I’ll admit: I sometimes struggle to find a topic to write about for this column. But—wait, pardon me while I blow my nose for the, oh, 177th time in the past three hours—I didn’t have that problem today. As I go on two weeks of being sick (a cold that morphed into a nasty sinus infection complete with a fever), the answer was clear: how to deal with being sick while training for a race. An innocent stuffy nose made its debut 10 days into my Boston Marathon prep. (I’m using a training plan from the upcoming Train Like a Mother. Something tells me I’ll be blogging a bit more about it in the upcoming months….) In typical mom-fashion, I blew my nose, ignored the post-nasal-drip sore throat, wrapped some presents, and soldiered on.
It wasn’t until five days later, when my friend/running buddy Molly commented, “you sound really sick,” did I pause to give my sneezing and sniffling any real consideration. Yet it wasn’t until my head felt ready to explode like an angry blood blister did I call the doctor. A 101-degree fever that afternoon confirmed it: sinus infection. Doc hooked me up with antibiotics, and I mentally urged them to work their magic quickly.
The following day was already a rest day, so that did away with any debate. But the day after that (last Friday), I was signed up for boot camp, which meant I’d already ponied up the dough for it. I went to bed feeling significantly better, with my gym shorts, tank top, and cross-training sneaks laid out. But when I got up to pee in the middle of the night, I heard the voice of reason (a.k.a. my wise running buddy Ellison, a two-time vet of Boston) in my head. She “reminded” me that running needed to be my focus these next few months; to be strong enough to take on the prescribed 15-mile run on Saturday, I needed to skip Friday boot camp. So I switched off my alarm, letting myself sleep in later than I have in nearly a decade. (Wow, what a coincidence: Our older daughter turns 10 next week!)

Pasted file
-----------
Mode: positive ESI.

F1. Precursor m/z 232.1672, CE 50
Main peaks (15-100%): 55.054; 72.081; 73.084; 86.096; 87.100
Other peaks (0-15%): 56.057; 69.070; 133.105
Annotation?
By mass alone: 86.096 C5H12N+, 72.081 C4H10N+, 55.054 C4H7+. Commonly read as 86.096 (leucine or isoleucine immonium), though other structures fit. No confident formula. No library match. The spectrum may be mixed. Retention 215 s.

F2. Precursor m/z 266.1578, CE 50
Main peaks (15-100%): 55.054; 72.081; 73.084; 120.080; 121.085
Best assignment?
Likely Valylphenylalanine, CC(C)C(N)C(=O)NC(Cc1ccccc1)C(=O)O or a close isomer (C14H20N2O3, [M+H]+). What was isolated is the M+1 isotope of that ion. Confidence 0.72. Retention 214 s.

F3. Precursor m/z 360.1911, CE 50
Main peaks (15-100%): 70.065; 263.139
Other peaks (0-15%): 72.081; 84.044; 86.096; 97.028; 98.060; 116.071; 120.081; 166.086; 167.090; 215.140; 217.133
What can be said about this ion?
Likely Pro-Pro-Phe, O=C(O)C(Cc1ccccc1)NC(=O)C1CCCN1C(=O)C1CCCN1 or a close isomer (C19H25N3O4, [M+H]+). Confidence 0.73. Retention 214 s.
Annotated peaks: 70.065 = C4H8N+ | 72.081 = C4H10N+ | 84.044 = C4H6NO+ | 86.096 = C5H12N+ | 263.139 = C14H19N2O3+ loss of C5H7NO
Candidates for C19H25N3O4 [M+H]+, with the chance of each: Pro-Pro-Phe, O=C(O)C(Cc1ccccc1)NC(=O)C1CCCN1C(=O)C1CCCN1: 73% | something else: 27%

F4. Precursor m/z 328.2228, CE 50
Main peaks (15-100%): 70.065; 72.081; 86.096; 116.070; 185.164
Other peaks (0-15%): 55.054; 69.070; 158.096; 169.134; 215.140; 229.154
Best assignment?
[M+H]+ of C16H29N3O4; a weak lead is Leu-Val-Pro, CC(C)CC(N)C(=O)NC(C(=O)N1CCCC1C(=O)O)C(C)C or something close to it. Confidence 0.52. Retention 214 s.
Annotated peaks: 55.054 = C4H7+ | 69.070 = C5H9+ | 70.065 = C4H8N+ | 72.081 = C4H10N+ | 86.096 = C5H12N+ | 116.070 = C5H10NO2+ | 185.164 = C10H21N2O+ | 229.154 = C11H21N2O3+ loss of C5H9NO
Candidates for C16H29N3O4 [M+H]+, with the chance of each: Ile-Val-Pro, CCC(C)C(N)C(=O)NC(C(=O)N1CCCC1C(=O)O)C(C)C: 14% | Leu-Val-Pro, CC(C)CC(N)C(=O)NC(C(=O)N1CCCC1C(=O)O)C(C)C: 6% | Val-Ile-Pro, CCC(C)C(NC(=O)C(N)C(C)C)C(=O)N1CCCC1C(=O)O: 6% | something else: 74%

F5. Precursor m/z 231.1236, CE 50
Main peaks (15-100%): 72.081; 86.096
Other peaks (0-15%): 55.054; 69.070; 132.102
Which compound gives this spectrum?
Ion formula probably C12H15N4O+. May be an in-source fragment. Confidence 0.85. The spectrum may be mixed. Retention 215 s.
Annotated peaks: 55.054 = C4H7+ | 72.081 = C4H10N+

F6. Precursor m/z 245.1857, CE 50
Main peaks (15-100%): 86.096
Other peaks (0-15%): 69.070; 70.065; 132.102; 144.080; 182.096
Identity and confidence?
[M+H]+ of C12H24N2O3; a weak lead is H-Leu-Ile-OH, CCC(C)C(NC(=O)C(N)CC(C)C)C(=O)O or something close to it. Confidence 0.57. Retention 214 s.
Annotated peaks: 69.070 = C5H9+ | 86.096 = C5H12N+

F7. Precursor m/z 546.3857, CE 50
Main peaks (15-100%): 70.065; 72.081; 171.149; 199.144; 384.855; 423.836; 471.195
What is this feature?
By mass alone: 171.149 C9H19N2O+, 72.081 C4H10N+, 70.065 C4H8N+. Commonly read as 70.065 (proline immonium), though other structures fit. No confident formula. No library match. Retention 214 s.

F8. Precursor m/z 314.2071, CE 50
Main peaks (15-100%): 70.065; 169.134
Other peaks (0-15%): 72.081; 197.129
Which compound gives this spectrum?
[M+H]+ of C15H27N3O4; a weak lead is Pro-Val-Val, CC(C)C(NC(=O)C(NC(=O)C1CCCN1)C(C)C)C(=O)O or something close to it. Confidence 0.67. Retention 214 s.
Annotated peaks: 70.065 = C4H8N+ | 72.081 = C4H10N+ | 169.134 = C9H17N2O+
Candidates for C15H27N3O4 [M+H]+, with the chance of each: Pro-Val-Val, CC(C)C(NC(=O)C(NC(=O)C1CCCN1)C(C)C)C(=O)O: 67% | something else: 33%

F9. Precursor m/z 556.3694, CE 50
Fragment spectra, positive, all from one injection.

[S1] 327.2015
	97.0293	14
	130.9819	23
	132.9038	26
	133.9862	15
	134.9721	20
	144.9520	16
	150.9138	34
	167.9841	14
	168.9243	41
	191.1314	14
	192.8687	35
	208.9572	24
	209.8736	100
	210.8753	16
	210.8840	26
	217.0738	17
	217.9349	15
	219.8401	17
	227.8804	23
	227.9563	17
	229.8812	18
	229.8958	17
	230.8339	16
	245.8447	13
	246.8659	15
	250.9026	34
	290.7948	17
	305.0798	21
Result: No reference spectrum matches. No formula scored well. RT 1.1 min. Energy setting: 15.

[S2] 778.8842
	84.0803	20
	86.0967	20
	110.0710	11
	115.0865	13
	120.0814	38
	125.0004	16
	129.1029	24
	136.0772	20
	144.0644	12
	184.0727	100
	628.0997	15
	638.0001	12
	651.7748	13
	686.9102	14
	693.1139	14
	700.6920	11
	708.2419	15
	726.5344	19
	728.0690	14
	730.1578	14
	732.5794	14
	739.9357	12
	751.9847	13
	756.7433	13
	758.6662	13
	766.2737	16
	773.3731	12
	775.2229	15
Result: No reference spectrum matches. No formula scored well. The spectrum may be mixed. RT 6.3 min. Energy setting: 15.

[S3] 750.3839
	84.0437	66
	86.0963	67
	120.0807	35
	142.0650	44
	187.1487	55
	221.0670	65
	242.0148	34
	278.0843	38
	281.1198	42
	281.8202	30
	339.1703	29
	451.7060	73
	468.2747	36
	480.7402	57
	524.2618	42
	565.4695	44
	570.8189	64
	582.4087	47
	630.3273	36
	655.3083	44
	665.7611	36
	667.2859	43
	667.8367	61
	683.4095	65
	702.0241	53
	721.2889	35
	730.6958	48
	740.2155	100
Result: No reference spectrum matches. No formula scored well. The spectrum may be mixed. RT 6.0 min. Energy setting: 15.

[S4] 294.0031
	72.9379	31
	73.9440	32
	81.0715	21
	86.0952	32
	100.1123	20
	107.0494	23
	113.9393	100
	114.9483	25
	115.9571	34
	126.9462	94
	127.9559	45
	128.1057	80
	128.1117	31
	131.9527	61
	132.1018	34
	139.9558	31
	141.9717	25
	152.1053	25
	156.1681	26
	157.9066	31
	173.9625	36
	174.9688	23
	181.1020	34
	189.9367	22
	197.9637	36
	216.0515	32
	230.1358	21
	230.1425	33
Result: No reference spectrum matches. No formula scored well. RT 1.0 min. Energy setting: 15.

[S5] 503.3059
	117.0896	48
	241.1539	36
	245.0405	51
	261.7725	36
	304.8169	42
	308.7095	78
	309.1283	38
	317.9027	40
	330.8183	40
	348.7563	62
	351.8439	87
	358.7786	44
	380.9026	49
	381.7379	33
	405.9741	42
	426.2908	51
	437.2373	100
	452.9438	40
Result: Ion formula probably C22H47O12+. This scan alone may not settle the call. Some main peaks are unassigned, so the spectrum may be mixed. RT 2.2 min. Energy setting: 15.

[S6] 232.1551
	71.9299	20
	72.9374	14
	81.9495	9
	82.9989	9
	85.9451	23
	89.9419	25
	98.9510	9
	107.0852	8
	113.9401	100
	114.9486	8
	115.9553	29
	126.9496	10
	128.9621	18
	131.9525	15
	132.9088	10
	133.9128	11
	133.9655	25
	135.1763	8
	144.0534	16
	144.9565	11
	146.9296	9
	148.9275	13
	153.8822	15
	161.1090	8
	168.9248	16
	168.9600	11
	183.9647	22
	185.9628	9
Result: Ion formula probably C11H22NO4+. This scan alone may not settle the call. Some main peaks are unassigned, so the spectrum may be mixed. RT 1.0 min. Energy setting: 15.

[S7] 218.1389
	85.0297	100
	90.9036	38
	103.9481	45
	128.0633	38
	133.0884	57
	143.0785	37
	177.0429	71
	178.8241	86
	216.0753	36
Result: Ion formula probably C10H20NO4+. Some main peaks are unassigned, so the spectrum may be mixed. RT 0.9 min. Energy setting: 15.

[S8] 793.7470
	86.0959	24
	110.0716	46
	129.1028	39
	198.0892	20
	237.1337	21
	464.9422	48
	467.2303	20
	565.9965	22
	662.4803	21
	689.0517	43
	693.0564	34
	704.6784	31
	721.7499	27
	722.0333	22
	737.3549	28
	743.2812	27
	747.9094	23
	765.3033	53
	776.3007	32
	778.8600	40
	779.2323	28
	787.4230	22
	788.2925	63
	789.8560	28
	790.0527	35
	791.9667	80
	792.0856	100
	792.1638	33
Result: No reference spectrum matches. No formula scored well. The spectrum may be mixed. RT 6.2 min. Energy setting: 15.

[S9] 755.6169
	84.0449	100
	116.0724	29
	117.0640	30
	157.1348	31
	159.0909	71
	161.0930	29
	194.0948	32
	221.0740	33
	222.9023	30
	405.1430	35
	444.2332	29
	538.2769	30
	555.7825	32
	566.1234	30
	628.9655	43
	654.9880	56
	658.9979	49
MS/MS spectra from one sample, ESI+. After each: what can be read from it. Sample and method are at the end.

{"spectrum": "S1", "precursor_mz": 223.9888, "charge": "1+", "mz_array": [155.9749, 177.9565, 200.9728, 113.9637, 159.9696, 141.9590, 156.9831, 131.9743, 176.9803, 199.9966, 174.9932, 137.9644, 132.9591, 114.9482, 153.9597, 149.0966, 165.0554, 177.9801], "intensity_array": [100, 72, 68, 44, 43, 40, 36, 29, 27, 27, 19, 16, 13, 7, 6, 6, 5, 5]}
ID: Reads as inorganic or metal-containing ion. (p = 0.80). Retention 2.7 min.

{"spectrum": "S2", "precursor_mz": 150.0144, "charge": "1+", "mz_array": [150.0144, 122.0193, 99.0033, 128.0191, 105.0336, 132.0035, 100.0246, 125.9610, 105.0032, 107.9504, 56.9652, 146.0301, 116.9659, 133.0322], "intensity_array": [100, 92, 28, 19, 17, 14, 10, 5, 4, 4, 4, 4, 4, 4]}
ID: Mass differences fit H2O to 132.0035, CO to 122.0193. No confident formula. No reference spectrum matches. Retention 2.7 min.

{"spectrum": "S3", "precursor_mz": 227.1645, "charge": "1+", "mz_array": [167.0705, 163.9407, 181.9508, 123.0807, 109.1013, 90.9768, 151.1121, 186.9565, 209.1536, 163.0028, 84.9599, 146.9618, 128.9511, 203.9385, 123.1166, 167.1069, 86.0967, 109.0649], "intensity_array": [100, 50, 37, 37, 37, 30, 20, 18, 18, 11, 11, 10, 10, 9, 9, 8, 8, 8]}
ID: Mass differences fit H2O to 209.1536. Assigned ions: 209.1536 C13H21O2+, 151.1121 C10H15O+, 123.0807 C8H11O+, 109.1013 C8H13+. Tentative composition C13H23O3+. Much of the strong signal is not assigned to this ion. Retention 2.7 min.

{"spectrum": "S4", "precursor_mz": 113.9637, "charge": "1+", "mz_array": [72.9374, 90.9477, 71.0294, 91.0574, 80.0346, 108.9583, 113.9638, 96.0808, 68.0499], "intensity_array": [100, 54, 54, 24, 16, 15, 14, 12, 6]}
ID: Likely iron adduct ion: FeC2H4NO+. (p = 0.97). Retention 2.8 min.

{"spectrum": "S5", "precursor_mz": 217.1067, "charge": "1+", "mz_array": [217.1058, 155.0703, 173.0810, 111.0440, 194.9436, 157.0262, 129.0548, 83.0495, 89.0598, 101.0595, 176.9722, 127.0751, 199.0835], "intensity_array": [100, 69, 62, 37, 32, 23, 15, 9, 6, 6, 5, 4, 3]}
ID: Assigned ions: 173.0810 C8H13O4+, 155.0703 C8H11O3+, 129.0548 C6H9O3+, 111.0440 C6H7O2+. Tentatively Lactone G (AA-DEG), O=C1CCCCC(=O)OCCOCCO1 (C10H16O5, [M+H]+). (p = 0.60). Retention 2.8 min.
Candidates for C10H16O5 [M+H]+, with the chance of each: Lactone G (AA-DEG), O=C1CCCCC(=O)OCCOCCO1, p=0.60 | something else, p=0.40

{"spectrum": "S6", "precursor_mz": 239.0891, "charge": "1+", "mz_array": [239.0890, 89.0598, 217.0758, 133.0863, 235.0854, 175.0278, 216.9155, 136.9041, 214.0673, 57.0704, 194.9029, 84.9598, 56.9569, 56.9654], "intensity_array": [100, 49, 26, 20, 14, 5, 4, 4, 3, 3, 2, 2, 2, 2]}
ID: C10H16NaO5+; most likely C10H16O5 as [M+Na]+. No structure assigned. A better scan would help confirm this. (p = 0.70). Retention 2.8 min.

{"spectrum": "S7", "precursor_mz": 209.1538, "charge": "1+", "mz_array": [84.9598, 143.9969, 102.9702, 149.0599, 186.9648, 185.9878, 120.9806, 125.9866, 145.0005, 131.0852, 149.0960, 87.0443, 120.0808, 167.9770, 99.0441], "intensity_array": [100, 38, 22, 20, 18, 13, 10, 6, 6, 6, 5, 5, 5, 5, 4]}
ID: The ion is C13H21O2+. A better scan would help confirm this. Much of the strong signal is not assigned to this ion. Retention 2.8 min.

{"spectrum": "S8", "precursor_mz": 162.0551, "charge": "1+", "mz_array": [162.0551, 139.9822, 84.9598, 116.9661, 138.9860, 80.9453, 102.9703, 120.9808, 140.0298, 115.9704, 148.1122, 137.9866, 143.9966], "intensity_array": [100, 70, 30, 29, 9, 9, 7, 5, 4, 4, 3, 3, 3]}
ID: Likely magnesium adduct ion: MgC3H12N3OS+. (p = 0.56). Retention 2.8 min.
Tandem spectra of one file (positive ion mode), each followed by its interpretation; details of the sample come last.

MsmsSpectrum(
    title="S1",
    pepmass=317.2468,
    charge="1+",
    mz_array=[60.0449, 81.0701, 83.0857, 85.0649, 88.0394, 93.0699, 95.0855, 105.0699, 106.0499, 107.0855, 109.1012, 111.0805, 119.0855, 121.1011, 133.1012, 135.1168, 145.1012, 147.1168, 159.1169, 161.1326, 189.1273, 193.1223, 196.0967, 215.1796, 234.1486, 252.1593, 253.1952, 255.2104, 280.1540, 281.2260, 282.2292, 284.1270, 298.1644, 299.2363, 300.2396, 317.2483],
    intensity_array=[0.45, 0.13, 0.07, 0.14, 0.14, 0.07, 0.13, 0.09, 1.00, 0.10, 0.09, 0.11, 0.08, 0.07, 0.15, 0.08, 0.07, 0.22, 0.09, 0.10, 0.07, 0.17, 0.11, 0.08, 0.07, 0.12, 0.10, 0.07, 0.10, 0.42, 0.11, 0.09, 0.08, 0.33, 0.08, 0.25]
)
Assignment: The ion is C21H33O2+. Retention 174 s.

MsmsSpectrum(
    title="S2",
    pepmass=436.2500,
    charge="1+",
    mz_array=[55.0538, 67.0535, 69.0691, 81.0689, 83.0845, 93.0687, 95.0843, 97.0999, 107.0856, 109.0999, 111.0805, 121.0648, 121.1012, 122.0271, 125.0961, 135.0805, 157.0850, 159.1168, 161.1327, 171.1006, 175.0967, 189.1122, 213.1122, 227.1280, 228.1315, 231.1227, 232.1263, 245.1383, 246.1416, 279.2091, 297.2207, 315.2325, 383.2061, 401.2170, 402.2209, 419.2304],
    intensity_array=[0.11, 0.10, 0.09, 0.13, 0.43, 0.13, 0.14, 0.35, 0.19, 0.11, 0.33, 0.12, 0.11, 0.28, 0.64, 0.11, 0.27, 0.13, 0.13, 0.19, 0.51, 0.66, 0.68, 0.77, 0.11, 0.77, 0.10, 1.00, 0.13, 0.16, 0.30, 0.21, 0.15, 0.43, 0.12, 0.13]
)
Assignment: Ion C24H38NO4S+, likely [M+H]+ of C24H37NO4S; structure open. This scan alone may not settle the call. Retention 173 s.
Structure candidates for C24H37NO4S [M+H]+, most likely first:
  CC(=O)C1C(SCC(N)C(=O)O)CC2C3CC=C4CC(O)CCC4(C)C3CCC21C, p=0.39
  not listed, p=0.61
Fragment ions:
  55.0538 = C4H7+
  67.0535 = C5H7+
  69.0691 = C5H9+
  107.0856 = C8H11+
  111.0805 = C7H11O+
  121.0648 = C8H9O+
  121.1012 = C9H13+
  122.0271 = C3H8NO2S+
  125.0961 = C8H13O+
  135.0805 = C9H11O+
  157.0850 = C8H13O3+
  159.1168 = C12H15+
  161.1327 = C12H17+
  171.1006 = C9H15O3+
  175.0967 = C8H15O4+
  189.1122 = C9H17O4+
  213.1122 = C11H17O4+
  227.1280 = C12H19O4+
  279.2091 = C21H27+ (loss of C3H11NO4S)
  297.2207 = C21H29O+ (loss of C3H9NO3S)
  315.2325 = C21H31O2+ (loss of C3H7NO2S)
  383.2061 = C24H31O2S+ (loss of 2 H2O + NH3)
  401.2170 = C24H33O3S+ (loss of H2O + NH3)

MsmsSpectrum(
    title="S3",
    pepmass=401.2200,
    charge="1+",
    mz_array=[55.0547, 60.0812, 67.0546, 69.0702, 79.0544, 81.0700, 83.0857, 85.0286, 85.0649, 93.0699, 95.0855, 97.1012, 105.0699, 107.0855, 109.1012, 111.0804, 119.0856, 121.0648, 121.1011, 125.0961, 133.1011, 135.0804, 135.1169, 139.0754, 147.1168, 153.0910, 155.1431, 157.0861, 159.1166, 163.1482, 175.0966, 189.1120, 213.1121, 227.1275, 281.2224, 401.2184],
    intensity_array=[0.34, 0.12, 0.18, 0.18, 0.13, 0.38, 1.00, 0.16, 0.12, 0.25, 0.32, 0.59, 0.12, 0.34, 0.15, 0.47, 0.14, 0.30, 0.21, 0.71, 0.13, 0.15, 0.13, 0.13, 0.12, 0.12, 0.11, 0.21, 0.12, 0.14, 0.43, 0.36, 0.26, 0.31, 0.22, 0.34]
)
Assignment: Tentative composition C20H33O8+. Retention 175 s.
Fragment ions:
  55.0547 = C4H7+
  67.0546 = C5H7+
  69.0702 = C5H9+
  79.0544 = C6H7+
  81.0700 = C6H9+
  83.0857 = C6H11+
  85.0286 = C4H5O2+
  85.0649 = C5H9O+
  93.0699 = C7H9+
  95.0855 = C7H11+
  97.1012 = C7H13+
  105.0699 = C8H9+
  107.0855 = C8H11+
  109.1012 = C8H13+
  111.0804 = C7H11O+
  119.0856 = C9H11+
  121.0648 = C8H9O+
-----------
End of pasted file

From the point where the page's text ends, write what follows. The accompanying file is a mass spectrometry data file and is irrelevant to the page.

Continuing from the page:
Let me stop blathering my saga now, and turn to some tips for other sickies. (And given a mom’s exposure to germs, we all know it’s just a matter of time until your number is called….)
-If all your symptoms are above your neck, such as a runny nose, sore throat, and perhaps a cough, you can still exercise if you feel like it. Think of it as a Blowing Snot Rockets 101 session. (I ran a fine-enough 14 miles on Day 4 of my recent malady.)
-If your symptoms exist lower down, chest congestion or an uneasy GI, for instance, or you have a fever, no exercising until you feel better.
-If you have to take an antibiotic, tell your doc you’re a runner training for a race. I’m going to admit: Dimity imparts this tidbit of wisdom in Train Like a Mother, yet I forgot it when I was at my M.D.’s office. Turns out some antibiotics can leave a runner more vulnerable to tendon problems.
-A question we get a lot on our Facebook page is where to pick up a training plan if a runner misses days due to illness. If you’re out for a few days with something simple, resume on the current day. (As in, if you are sick Tuesday through Thursday, do Friday’s workout on Friday.) Do not, I repeat N-O-T, try to make up lost miles, as you might push yourself deeper into illness. You can re-jigger the days on your training plan—maybe do a modified long run on Sunday instead of Saturday to give yourself an extra day to recoup. (Real life example: This past weekend, the plan called for running 15 miles with middle 5 at race pace. I did the 15, but left my Garmin at home. Pace be damned, no pushing it for me. I also carried my iPhone with me in case I needed to bail midway.)
-If your illness forces you to miss a week or more of running, re-evaluate your race. If the race is a long ways off, your course can right itself. But if you’re six or four weeks away, you might need to re-think running the event. It depends on what your goal is: If crossing the finish line with a smile is your aim, then you’re probably fine. But missing a week or more of prime PR training can be tough to recoup from, and you might want to choose another race.
-Expect it to take at least a few days, maybe even a week or 10 days, before you feel like your old self. Which means I’m letting myself off the hook for this morning’s tempo pace being about 30 seconds slower than usual.
What do you do when you get sick while training for a race?